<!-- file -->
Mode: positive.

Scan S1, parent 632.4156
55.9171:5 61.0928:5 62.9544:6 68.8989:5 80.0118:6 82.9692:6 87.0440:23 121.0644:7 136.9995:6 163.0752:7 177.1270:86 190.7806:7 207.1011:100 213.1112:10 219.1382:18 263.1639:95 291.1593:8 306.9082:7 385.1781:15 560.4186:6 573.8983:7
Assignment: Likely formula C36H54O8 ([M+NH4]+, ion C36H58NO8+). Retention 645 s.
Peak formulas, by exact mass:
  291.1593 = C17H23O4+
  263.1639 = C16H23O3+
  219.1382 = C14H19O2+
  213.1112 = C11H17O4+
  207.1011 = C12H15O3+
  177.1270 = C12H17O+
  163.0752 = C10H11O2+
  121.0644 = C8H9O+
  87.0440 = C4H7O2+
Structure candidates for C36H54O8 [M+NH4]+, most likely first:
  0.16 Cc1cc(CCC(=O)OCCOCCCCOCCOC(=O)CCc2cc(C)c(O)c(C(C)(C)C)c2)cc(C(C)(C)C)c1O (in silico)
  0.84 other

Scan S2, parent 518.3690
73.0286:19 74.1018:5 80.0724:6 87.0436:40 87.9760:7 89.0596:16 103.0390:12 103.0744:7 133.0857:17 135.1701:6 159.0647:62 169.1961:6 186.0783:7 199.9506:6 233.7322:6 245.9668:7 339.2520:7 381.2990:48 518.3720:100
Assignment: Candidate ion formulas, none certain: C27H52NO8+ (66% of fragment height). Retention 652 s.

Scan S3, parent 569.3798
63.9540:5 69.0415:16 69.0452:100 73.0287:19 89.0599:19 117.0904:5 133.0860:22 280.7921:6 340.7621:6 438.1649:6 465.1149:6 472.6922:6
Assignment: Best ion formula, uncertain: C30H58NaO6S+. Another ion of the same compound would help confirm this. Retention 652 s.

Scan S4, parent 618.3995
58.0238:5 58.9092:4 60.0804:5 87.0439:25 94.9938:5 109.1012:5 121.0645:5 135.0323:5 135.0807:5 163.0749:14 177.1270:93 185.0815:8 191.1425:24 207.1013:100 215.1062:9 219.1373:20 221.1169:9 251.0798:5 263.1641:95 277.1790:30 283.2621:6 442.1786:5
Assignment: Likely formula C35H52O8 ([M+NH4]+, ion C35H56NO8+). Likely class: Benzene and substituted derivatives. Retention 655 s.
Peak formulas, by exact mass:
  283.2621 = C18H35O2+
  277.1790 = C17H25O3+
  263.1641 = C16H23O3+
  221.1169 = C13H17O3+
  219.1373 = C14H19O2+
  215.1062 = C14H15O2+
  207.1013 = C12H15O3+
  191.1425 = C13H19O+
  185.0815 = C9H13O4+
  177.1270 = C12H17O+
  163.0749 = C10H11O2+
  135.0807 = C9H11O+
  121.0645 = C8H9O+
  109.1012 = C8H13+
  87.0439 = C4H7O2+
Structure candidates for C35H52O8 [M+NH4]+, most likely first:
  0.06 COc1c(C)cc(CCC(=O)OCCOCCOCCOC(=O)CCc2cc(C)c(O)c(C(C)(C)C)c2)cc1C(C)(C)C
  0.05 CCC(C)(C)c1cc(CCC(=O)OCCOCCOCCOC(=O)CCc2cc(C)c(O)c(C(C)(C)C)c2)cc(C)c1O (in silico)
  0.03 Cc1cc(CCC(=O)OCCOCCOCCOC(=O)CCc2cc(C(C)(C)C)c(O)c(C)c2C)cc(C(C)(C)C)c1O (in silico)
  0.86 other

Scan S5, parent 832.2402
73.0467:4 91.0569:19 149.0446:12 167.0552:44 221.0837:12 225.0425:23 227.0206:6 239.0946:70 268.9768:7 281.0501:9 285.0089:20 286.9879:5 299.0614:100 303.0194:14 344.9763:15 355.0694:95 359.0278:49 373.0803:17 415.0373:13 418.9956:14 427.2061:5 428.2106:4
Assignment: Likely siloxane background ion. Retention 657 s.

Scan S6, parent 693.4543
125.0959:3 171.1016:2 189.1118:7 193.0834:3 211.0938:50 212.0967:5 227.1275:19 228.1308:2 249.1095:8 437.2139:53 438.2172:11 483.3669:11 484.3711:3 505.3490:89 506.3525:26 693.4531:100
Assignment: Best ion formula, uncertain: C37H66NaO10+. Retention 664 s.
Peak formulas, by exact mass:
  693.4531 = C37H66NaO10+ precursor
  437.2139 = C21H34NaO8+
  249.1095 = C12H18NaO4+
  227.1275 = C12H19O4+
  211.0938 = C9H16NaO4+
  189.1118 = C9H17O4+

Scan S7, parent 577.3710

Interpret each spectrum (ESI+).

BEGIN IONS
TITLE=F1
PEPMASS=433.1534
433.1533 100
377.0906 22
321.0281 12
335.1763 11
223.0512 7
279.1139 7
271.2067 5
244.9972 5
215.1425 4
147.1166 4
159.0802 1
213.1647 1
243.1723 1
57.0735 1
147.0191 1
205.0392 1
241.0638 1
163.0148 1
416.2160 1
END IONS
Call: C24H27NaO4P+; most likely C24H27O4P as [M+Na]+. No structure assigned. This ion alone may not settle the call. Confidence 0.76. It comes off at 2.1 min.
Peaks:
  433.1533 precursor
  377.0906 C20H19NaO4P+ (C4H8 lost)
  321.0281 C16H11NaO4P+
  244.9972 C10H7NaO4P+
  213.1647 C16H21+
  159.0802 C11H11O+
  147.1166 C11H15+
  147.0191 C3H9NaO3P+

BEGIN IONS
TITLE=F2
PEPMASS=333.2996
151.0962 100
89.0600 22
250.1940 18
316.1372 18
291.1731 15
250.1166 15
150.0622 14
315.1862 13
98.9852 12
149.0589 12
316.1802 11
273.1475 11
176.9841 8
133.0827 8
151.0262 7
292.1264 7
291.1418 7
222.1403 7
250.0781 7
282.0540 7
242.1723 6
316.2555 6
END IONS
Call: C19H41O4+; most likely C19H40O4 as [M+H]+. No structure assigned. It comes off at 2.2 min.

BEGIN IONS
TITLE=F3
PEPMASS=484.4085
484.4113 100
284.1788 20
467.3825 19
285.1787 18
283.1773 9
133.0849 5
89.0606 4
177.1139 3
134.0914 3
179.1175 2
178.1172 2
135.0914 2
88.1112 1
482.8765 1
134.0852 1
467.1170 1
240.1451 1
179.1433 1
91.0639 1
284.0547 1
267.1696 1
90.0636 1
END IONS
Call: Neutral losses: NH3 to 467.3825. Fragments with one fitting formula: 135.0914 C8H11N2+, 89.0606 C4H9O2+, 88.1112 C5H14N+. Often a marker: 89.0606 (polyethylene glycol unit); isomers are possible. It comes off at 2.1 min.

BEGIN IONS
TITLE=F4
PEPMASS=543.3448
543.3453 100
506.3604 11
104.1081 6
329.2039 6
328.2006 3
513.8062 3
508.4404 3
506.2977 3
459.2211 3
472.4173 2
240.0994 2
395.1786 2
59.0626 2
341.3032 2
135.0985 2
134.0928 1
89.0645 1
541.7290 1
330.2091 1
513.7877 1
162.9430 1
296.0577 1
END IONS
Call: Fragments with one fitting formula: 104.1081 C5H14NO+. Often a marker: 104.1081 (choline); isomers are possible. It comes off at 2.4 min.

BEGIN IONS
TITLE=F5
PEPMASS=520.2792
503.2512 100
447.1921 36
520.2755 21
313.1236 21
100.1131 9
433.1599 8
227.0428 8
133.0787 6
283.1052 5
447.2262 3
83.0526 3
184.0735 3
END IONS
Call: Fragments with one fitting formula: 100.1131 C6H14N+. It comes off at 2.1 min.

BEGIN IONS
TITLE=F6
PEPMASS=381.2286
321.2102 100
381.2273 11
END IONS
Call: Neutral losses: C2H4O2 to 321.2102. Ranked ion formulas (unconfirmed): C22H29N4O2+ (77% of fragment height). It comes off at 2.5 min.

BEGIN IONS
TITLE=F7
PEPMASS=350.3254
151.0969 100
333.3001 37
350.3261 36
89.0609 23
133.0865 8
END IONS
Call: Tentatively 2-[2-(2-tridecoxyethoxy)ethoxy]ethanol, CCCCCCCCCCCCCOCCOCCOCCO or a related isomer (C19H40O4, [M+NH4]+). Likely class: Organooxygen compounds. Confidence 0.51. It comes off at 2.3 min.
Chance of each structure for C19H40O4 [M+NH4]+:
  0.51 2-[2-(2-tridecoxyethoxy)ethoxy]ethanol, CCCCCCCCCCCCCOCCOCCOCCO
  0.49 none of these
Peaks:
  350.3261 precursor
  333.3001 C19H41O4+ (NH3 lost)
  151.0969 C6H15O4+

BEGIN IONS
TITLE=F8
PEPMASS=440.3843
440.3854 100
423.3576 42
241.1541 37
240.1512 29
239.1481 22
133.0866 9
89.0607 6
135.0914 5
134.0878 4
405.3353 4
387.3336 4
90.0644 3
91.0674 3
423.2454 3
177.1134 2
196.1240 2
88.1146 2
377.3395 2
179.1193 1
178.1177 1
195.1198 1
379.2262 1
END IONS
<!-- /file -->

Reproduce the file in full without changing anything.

Mode: positive.

Scan S1, parent 632.4156
55.9171:5 61.0928:5 62.9544:6 68.8989:5 80.0118:6 82.9692:6 87.0440:23 121.0644:7 136.9995:6 163.0752:7 177.1270:86 190.7806:7 207.1011:100 213.1112:10 219.1382:18 263.1639:95 291.1593:8 306.9082:7 385.1781:15 560.4186:6 573.8983:7
Assignment: Likely formula C36H54O8 ([M+NH4]+, ion C36H58NO8+). Retention 645 s.
Peak formulas, by exact mass:
  291.1593 = C17H23O4+
  263.1639 = C16H23O3+
  219.1382 = C14H19O2+
  213.1112 = C11H17O4+
  207.1011 = C12H15O3+
  177.1270 = C12H17O+
  163.0752 = C10H11O2+
  121.0644 = C8H9O+
  87.0440 = C4H7O2+
Structure candidates for C36H54O8 [M+NH4]+, most likely first:
  0.16 Cc1cc(CCC(=O)OCCOCCCCOCCOC(=O)CCc2cc(C)c(O)c(C(C)(C)C)c2)cc(C(C)(C)C)c1O (in silico)
  0.84 other

Scan S2, parent 518.3690
73.0286:19 74.1018:5 80.0724:6 87.0436:40 87.9760:7 89.0596:16 103.0390:12 103.0744:7 133.0857:17 135.1701:6 159.0647:62 169.1961:6 186.0783:7 199.9506:6 233.7322:6 245.9668:7 339.2520:7 381.2990:48 518.3720:100
Assignment: Candidate ion formulas, none certain: C27H52NO8+ (66% of fragment height). Retention 652 s.

Scan S3, parent 569.3798
63.9540:5 69.0415:16 69.0452:100 73.0287:19 89.0599:19 117.0904:5 133.0860:22 280.7921:6 340.7621:6 438.1649:6 465.1149:6 472.6922:6
Assignment: Best ion formula, uncertain: C30H58NaO6S+. Another ion of the same compound would help confirm this. Retention 652 s.

Scan S4, parent 618.3995
58.0238:5 58.9092:4 60.0804:5 87.0439:25 94.9938:5 109.1012:5 121.0645:5 135.0323:5 135.0807:5 163.0749:14 177.1270:93 185.0815:8 191.1425:24 207.1013:100 215.1062:9 219.1373:20 221.1169:9 251.0798:5 263.1641:95 277.1790:30 283.2621:6 442.1786:5
Assignment: Likely formula C35H52O8 ([M+NH4]+, ion C35H56NO8+). Likely class: Benzene and substituted derivatives. Retention 655 s.
Peak formulas, by exact mass:
  283.2621 = C18H35O2+
  277.1790 = C17H25O3+
  263.1641 = C16H23O3+
  221.1169 = C13H17O3+
  219.1373 = C14H19O2+
  215.1062 = C14H15O2+
  207.1013 = C12H15O3+
  191.1425 = C13H19O+
  185.0815 = C9H13O4+
  177.1270 = C12H17O+
  163.0749 = C10H11O2+
  135.0807 = C9H11O+
  121.0645 = C8H9O+
  109.1012 = C8H13+
  87.0439 = C4H7O2+
Structure candidates for C35H52O8 [M+NH4]+, most likely first:
  0.06 COc1c(C)cc(CCC(=O)OCCOCCOCCOC(=O)CCc2cc(C)c(O)c(C(C)(C)C)c2)cc1C(C)(C)C
  0.05 CCC(C)(C)c1cc(CCC(=O)OCCOCCOCCOC(=O)CCc2cc(C)c(O)c(C(C)(C)C)c2)cc(C)c1O (in silico)
  0.03 Cc1cc(CCC(=O)OCCOCCOCCOC(=O)CCc2cc(C(C)(C)C)c(O)c(C)c2C)cc(C(C)(C)C)c1O (in silico)
  0.86 other

Scan S5, parent 832.2402
73.0467:4 91.0569:19 149.0446:12 167.0552:44 221.0837:12 225.0425:23 227.0206:6 239.0946:70 268.9768:7 281.0501:9 285.0089:20 286.9879:5 299.0614:100 303.0194:14 344.9763:15 355.0694:95 359.0278:49 373.0803:17 415.0373:13 418.9956:14 427.2061:5 428.2106:4
Assignment: Likely siloxane background ion. Retention 657 s.

Scan S6, parent 693.4543
125.0959:3 171.1016:2 189.1118:7 193.0834:3 211.0938:50 212.0967:5 227.1275:19 228.1308:2 249.1095:8 437.2139:53 438.2172:11 483.3669:11 484.3711:3 505.3490:89 506.3525:26 693.4531:100
Assignment: Best ion formula, uncertain: C37H66NaO10+. Retention 664 s.
Peak formulas, by exact mass:
  693.4531 = C37H66NaO10+ precursor
  437.2139 = C21H34NaO8+
  249.1095 = C12H18NaO4+
  227.1275 = C12H19O4+
  211.0938 = C9H16NaO4+
  189.1118 = C9H17O4+

Scan S7, parent 577.3710

Interpret each spectrum (ESI+).

BEGIN IONS
TITLE=F1
PEPMASS=433.1534
433.1533 100
377.0906 22
321.0281 12
335.1763 11
223.0512 7
279.1139 7
271.2067 5
244.9972 5
215.1425 4
147.1166 4
159.0802 1
213.1647 1
243.1723 1
57.0735 1
147.0191 1
205.0392 1
241.0638 1
163.0148 1
416.2160 1
END IONS
Call: C24H27NaO4P+; most likely C24H27O4P as [M+Na]+. No structure assigned. This ion alone may not settle the call. Confidence 0.76. It comes off at 2.1 min.
Peaks:
  433.1533 precursor
  377.0906 C20H19NaO4P+ (C4H8 lost)
  321.0281 C16H11NaO4P+
  244.9972 C10H7NaO4P+
  213.1647 C16H21+
  159.0802 C11H11O+
  147.1166 C11H15+
  147.0191 C3H9NaO3P+

BEGIN IONS
TITLE=F2
PEPMASS=333.2996
151.0962 100
89.0600 22
250.1940 18
316.1372 18
291.1731 15
250.1166 15
150.0622 14
315.1862 13
98.9852 12
149.0589 12
316.1802 11
273.1475 11
176.9841 8
133.0827 8
151.0262 7
292.1264 7
291.1418 7
222.1403 7
250.0781 7
282.0540 7
242.1723 6
316.2555 6
END IONS
Call: C19H41O4+; most likely C19H40O4 as [M+H]+. No structure assigned. It comes off at 2.2 min.

BEGIN IONS
TITLE=F3
PEPMASS=484.4085
484.4113 100
284.1788 20
467.3825 19
285.1787 18
283.1773 9
133.0849 5
89.0606 4
177.1139 3
134.0914 3
179.1175 2
178.1172 2
135.0914 2
88.1112 1
482.8765 1
134.0852 1
467.1170 1
240.1451 1
179.1433 1
91.0639 1
284.0547 1
267.1696 1
90.0636 1
END IONS
Call: Neutral losses: NH3 to 467.3825. Fragments with one fitting formula: 135.0914 C8H11N2+, 89.0606 C4H9O2+, 88.1112 C5H14N+. Often a marker: 89.0606 (polyethylene glycol unit); isomers are possible. It comes off at 2.1 min.

BEGIN IONS
TITLE=F4
PEPMASS=543.3448
543.3453 100
506.3604 11
104.1081 6
329.2039 6
328.2006 3
513.8062 3
508.4404 3
506.2977 3
459.2211 3
472.4173 2
240.0994 2
395.1786 2
59.0626 2
341.3032 2
135.0985 2
134.0928 1
89.0645 1
541.7290 1
330.2091 1
513.7877 1
162.9430 1
296.0577 1
END IONS
Call: Fragments with one fitting formula: 104.1081 C5H14NO+. Often a marker: 104.1081 (choline); isomers are possible. It comes off at 2.4 min.

BEGIN IONS
TITLE=F5
PEPMASS=520.2792
503.2512 100
447.1921 36
520.2755 21
313.1236 21
100.1131 9
433.1599 8
227.0428 8
133.0787 6
283.1052 5
447.2262 3
83.0526 3
184.0735 3
END IONS
Call: Fragments with one fitting formula: 100.1131 C6H14N+. It comes off at 2.1 min.

BEGIN IONS
TITLE=F6
PEPMASS=381.2286
321.2102 100
381.2273 11
END IONS
Call: Neutral losses: C2H4O2 to 321.2102. Ranked ion formulas (unconfirmed): C22H29N4O2+ (77% of fragment height). It comes off at 2.5 min.

BEGIN IONS
TITLE=F7
PEPMASS=350.3254
151.0969 100
333.3001 37
350.3261 36
89.0609 23
133.0865 8
END IONS
Call: Tentatively 2-[2-(2-tridecoxyethoxy)ethoxy]ethanol, CCCCCCCCCCCCCOCCOCCOCCO or a related isomer (C19H40O4, [M+NH4]+). Likely class: Organooxygen compounds. Confidence 0.51. It comes off at 2.3 min.
Chance of each structure for C19H40O4 [M+NH4]+:
  0.51 2-[2-(2-tridecoxyethoxy)ethoxy]ethanol, CCCCCCCCCCCCCOCCOCCOCCO
  0.49 none of these
Peaks:
  350.3261 precursor
  333.3001 C19H41O4+ (NH3 lost)
  151.0969 C6H15O4+

BEGIN IONS
TITLE=F8
PEPMASS=440.3843
440.3854 100
423.3576 42
241.1541 37
240.1512 29
239.1481 22
133.0866 9
89.0607 6
135.0914 5
134.0878 4
405.3353 4
387.3336 4
90.0644 3
91.0674 3
423.2454 3
177.1134 2
196.1240 2
88.1146 2
377.3395 2
179.1193 1
178.1177 1
195.1198 1
379.2262 1
END IONS